The Spread of Inequality Deborah S. Rogers, Omkar Deshpande, Marcus W. Feldman Sept 21, 2011


The causes of socioeconomic inequality have been debated since the time of Plato. Many reasons for the development of stratification have been proposed, from the need for hierarchical control over large-scale irrigation systems to the accumulation of small differences in wealth over time via inheritance processes. However, none of these explains how unequal societies came to completely displace egalitarian cultural norms over time. Our study models demographic consequences associated with the unequal distribution of resources in stratified societies. Agent-based simulation results show that in constant environments, unequal access to resources can be demographically destabilizing, resulting in the outward migration and spread of such societies even when population size is relatively small. In variable environments, stratified societies spread more and are also better able to survive resource shortages by sequestering mortality in the lower classes. The predictions of our simulation are provided modest support by a range of existing empirical studies. In short, the fact that stratified societies today vastly outnumber egalitarian societies may not be due to the transformation of egalitarian norms and structures, but may instead reflect the more rapid migration of stratified societies and consequent conquest or displacement of egalitarian societies over time.



Meta-analysis of the heritability of human traits based on fifty years of twin studies.


Despite a century of research on complex traits in humans, the relative importance and specific nature of the influences of genes and environment on human traits remain controversial. We report a meta-analysis of twin correlations and reported variance components for 17,804 traits from 2,748 publications including 14,558,903 partly dependent twin pairs, virtually all published twin studies of complex traits. Estimates of heritability cluster strongly within functional domains, and across all traits the reported heritability is 49%. For a majority (69%) of traits, the observed twin correlations are consistent with a simple and parsimonious model where twin resemblance is solely due to additive genetic variation. The data are inconsistent with substantial influences from shared environment or non-additive genetic variation. This study provides the most comprehensive analysis of the causes of individual differences in human traits thus far and will guide future gene-mapping efforts. All the results can be visualized using the MaTCH webtool.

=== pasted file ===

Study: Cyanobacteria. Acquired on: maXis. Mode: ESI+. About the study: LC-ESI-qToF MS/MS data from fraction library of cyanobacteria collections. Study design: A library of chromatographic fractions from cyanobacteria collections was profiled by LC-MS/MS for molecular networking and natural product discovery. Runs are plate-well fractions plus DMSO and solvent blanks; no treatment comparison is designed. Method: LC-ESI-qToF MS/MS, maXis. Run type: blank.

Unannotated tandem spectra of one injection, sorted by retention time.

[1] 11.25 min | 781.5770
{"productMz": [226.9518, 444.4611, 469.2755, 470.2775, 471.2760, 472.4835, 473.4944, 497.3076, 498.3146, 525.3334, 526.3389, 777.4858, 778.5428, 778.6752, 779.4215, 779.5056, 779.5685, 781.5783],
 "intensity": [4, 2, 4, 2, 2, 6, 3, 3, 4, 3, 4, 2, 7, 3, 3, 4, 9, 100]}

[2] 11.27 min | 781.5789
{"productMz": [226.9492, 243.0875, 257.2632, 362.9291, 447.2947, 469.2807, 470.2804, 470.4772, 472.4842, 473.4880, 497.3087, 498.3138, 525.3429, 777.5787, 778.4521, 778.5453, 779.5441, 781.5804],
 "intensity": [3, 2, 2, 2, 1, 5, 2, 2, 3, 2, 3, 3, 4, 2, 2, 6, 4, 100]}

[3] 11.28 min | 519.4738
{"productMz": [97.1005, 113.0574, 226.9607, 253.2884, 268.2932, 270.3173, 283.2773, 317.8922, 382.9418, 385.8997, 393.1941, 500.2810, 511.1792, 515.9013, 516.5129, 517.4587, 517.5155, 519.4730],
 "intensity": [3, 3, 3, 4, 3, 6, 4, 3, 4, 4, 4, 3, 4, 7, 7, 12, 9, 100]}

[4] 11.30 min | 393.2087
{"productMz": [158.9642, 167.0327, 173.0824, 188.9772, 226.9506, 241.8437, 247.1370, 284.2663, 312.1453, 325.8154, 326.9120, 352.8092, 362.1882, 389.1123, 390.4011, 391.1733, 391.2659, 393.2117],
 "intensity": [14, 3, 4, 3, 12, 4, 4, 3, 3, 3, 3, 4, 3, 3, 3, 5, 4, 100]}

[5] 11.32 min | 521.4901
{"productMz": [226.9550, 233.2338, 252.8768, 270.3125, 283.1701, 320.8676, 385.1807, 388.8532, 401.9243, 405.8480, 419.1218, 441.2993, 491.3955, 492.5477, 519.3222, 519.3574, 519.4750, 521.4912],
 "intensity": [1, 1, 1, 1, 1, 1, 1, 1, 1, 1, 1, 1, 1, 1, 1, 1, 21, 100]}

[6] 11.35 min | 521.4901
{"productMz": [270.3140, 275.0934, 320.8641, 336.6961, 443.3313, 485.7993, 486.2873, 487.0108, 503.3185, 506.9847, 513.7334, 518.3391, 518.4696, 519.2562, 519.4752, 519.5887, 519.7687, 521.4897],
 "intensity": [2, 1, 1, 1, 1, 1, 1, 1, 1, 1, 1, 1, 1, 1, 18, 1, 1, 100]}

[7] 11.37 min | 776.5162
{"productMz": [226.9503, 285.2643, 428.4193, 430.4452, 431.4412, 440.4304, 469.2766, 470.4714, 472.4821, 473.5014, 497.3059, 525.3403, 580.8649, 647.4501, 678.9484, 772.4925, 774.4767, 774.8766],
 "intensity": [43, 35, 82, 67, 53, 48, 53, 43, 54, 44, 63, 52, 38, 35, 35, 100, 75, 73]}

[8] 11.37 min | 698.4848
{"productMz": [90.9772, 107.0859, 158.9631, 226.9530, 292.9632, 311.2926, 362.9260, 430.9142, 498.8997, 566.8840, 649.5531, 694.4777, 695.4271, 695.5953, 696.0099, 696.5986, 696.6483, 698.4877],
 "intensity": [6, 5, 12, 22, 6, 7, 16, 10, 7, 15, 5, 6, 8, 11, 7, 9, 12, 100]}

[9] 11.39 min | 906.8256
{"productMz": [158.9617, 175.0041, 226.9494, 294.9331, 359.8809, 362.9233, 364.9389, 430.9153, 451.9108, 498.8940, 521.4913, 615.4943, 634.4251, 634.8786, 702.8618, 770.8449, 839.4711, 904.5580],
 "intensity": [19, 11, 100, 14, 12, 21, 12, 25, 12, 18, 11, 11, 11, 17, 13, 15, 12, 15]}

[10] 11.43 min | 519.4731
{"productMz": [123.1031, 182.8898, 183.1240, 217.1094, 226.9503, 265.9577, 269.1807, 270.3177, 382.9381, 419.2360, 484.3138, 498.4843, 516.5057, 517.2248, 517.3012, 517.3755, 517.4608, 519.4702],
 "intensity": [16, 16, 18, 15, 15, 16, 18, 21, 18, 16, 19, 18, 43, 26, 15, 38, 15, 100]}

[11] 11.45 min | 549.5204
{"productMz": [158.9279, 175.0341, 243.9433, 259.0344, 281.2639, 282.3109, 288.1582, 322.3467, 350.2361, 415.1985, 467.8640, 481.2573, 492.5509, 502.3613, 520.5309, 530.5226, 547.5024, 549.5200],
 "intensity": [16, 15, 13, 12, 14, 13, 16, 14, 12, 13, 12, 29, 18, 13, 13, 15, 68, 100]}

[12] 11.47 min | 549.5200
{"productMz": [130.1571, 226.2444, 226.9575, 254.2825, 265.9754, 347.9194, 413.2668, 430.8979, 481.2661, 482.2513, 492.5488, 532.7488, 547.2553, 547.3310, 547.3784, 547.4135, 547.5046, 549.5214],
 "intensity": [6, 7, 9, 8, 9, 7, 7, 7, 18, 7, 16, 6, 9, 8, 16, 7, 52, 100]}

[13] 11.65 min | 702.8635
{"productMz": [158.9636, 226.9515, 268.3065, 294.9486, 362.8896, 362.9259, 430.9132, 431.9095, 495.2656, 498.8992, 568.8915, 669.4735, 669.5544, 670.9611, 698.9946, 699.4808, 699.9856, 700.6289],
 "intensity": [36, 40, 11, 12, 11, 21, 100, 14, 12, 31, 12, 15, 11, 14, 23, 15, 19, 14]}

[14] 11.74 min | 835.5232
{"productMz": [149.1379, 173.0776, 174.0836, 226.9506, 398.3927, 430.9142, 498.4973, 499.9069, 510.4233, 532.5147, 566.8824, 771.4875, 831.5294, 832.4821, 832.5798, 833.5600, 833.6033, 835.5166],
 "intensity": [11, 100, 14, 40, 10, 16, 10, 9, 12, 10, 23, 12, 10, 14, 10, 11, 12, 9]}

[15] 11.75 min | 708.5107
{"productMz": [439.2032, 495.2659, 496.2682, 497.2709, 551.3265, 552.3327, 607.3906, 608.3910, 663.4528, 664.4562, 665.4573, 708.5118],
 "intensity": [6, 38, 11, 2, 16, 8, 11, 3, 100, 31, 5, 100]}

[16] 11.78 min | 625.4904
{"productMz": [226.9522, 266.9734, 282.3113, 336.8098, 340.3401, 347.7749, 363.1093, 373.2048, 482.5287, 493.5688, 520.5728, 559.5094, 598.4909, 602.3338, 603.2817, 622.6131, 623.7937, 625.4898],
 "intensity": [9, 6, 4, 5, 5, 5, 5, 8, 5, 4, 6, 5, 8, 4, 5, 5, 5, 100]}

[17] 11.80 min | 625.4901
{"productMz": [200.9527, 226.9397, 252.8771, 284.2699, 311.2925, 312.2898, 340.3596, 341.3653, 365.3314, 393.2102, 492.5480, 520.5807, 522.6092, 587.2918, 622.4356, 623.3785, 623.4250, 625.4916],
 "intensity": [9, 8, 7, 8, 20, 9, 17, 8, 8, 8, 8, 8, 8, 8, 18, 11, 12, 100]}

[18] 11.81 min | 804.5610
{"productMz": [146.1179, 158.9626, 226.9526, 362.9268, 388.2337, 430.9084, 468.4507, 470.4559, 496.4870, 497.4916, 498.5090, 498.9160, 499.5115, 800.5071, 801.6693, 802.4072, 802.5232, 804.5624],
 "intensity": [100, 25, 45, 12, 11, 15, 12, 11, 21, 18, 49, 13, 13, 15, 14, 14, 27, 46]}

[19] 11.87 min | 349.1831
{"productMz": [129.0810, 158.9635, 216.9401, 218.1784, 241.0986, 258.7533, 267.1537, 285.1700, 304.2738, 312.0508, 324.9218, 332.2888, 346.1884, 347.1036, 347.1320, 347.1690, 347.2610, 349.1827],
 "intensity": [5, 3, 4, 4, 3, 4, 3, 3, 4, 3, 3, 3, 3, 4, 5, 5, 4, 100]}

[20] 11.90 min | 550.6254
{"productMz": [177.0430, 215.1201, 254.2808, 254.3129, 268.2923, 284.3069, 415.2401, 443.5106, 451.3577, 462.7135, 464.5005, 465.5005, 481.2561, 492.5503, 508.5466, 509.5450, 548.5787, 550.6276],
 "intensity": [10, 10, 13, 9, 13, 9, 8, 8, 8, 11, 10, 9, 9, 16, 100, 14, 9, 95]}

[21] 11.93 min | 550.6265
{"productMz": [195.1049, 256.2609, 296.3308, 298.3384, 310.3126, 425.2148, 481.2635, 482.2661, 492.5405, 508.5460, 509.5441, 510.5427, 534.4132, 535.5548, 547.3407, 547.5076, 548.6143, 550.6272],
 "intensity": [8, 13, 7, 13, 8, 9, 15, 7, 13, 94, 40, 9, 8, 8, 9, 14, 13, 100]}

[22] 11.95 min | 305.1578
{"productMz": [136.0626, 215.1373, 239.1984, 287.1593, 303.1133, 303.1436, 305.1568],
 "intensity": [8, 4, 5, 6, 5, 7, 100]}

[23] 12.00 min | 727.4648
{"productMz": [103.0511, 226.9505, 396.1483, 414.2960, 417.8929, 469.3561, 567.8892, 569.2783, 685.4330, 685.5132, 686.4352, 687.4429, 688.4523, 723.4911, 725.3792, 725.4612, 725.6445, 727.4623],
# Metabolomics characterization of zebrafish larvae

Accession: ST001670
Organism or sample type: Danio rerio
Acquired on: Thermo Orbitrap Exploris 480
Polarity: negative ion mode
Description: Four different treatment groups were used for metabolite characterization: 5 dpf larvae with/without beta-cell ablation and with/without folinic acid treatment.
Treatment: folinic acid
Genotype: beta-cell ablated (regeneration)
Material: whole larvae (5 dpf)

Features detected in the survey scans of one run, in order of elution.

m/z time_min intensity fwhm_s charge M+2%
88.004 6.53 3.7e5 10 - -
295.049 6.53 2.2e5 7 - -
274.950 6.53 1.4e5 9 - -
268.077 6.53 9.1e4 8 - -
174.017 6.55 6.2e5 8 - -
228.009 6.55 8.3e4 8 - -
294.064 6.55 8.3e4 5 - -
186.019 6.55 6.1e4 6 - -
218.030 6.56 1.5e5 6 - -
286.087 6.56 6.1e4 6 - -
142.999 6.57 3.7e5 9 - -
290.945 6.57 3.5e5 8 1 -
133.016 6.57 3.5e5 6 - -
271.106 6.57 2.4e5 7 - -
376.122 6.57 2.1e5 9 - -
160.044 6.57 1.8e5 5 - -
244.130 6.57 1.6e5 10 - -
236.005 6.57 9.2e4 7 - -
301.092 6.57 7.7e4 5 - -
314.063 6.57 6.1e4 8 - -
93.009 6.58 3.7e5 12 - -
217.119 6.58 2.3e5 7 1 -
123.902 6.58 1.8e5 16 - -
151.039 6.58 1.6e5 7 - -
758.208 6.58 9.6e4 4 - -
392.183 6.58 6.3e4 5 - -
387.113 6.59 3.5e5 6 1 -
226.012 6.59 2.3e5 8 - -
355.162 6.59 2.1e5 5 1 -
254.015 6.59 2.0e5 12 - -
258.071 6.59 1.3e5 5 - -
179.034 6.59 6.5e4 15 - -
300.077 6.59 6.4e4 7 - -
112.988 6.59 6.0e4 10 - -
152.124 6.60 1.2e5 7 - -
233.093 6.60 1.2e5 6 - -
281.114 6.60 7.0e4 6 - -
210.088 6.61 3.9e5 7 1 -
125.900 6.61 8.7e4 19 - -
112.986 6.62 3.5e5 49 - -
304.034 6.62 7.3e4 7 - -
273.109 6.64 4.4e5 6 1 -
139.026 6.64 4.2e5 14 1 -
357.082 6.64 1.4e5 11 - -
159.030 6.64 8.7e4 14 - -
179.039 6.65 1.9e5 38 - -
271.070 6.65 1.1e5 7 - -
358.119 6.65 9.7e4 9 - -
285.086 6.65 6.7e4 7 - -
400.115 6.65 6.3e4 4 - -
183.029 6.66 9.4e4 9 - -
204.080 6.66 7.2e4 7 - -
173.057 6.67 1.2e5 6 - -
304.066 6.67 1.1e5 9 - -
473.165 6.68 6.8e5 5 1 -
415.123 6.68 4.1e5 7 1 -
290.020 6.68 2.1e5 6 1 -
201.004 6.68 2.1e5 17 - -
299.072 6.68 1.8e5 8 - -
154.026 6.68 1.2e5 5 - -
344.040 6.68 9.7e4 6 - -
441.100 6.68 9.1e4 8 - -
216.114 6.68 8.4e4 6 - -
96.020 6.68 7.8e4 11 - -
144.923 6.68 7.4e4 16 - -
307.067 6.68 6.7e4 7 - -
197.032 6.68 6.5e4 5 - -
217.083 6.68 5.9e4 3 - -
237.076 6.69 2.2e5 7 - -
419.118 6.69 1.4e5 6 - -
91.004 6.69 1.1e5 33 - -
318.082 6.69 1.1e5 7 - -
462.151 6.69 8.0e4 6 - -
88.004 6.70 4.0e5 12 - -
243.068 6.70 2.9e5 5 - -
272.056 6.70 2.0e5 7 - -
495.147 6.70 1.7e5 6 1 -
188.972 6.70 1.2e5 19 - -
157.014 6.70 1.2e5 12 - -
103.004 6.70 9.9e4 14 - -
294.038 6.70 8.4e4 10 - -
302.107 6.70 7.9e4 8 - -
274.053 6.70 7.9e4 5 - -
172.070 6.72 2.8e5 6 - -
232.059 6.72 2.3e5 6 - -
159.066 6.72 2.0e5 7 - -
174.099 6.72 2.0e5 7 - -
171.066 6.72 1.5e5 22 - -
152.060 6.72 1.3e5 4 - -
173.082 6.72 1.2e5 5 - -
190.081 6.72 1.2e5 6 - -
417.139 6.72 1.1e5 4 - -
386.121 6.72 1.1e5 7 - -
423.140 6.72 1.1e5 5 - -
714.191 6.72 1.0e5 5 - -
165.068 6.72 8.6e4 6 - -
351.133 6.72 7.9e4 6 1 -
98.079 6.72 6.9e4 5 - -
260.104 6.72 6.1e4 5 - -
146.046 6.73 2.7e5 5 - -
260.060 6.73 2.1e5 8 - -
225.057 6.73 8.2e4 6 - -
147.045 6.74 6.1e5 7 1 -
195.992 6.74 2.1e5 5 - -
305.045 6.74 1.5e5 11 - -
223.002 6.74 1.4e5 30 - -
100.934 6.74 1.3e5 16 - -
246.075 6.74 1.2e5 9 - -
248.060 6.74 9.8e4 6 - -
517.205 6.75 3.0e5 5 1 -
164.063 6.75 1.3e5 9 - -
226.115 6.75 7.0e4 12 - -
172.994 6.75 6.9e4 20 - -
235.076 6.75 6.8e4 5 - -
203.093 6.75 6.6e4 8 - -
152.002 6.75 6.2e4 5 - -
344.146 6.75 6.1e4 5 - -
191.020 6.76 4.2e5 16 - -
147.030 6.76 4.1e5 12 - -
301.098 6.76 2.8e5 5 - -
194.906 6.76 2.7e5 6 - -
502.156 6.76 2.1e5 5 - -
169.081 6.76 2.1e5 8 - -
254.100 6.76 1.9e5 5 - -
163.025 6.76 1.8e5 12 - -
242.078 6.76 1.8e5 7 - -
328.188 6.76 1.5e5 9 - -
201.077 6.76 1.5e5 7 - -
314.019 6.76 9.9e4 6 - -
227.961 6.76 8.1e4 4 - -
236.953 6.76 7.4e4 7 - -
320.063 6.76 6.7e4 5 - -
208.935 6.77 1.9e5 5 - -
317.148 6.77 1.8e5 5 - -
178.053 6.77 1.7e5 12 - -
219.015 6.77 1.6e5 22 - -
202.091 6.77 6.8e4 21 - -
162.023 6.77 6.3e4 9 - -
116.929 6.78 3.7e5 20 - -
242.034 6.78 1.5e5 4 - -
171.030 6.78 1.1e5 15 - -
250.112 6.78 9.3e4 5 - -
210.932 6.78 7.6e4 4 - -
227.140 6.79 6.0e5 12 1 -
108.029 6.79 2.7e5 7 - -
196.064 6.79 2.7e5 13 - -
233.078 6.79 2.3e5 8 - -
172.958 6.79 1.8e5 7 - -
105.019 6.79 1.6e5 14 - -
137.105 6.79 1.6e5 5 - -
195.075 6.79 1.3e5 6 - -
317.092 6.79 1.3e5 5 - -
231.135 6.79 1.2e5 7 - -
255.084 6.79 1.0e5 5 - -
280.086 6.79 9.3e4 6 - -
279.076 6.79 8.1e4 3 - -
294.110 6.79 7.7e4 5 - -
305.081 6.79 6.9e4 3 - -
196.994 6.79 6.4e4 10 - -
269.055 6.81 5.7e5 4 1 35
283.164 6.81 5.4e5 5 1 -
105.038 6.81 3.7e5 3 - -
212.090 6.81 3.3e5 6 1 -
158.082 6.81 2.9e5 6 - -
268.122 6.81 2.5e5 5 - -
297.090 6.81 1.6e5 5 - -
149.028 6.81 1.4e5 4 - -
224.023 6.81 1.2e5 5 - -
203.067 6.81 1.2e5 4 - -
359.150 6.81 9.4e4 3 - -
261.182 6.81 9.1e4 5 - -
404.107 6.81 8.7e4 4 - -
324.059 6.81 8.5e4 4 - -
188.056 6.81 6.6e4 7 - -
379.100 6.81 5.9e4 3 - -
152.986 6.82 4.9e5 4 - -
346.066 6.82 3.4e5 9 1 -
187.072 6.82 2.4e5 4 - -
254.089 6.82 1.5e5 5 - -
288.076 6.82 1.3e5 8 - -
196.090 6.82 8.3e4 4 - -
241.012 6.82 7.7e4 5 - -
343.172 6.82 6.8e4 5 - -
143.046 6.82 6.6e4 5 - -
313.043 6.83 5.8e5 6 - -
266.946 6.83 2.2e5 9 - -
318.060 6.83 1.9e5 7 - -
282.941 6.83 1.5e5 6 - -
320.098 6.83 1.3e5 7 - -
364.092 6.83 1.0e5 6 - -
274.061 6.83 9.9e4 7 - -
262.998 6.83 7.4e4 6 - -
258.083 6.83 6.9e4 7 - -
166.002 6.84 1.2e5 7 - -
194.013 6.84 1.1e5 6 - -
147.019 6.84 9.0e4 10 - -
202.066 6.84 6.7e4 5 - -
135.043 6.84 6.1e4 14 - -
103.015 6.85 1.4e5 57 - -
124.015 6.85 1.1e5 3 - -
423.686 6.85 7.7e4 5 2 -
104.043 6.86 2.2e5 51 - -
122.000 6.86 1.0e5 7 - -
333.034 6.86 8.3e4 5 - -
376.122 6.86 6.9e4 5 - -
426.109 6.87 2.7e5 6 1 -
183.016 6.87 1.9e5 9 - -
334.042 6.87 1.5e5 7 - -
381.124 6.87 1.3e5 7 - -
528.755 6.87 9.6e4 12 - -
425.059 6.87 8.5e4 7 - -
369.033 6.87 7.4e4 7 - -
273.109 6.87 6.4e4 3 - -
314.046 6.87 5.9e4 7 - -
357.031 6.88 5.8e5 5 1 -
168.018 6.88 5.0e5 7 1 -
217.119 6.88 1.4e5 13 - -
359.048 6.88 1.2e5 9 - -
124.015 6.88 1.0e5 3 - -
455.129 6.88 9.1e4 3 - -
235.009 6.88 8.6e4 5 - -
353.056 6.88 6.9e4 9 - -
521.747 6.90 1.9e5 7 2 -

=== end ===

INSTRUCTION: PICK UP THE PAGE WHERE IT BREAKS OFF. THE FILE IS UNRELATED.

Women live longer than men even during severe famines and epidemics


Women in almost all modern populations live longer than men. Research to date provides evidence for both biological and social factors influencing this gender gap. Conditions when both men and women experience extremely high levels of mortality risk are unexplored sources of information. We investigate the survival of both sexes in seven populations under extreme conditions from famines, epidemics, and slavery. Women survived better than men: In all populations, they had lower mortality across almost all ages, and, with the exception of one slave population, they lived longer on average than men. Gender differences in infant mortality contributed the most to the gender gap in life expectancy, indicating that newborn girls were able to survive extreme mortality hazards better than newborn boys. Our results confirm the ubiquity of a female survival advantage even when mortality is extraordinarily high. The hypothesis that the survival advantage of women has fundamental biological underpinnings is supported by the fact that under very harsh conditions females survive better than males even at infant ages when behavioral and social differences may be minimal or favor males. Our findings also indicate that the female advantage differs across environments and is modulated by social factors.


A Meta-Analytic Review of Treatment of Homosexuality

This paper examined and synthesized studies of treatment of individuals identified as homosexual using meta-analytic technique. A large number of studies (146) evaluating treatment efficacy were identified, most published prior to 1975 and 14 of which met inclusion criteria and provided statistics that could be used in a meta-analysis. These 14 outcome studies were published between 1969 and 1982 and used primarily behavioral interventions. Analysis indicated that treatment for homosexuality was significantly more effective than alternative treatments or control groups for homosexuality (ES = .72), and significant differences were found across pre- to postanalysis (ES = .89). In other words, the average patient receiving treatment was better off than 79% of those in the alternative treatments or as compared to pretreatment scores on the several outcome measures. This meta-analysis of 14 studies provides empirical support for a group of 146 studies which have narratively suggested that treatment for homosexuality is effective. Variables related to treatment efficacy are examined.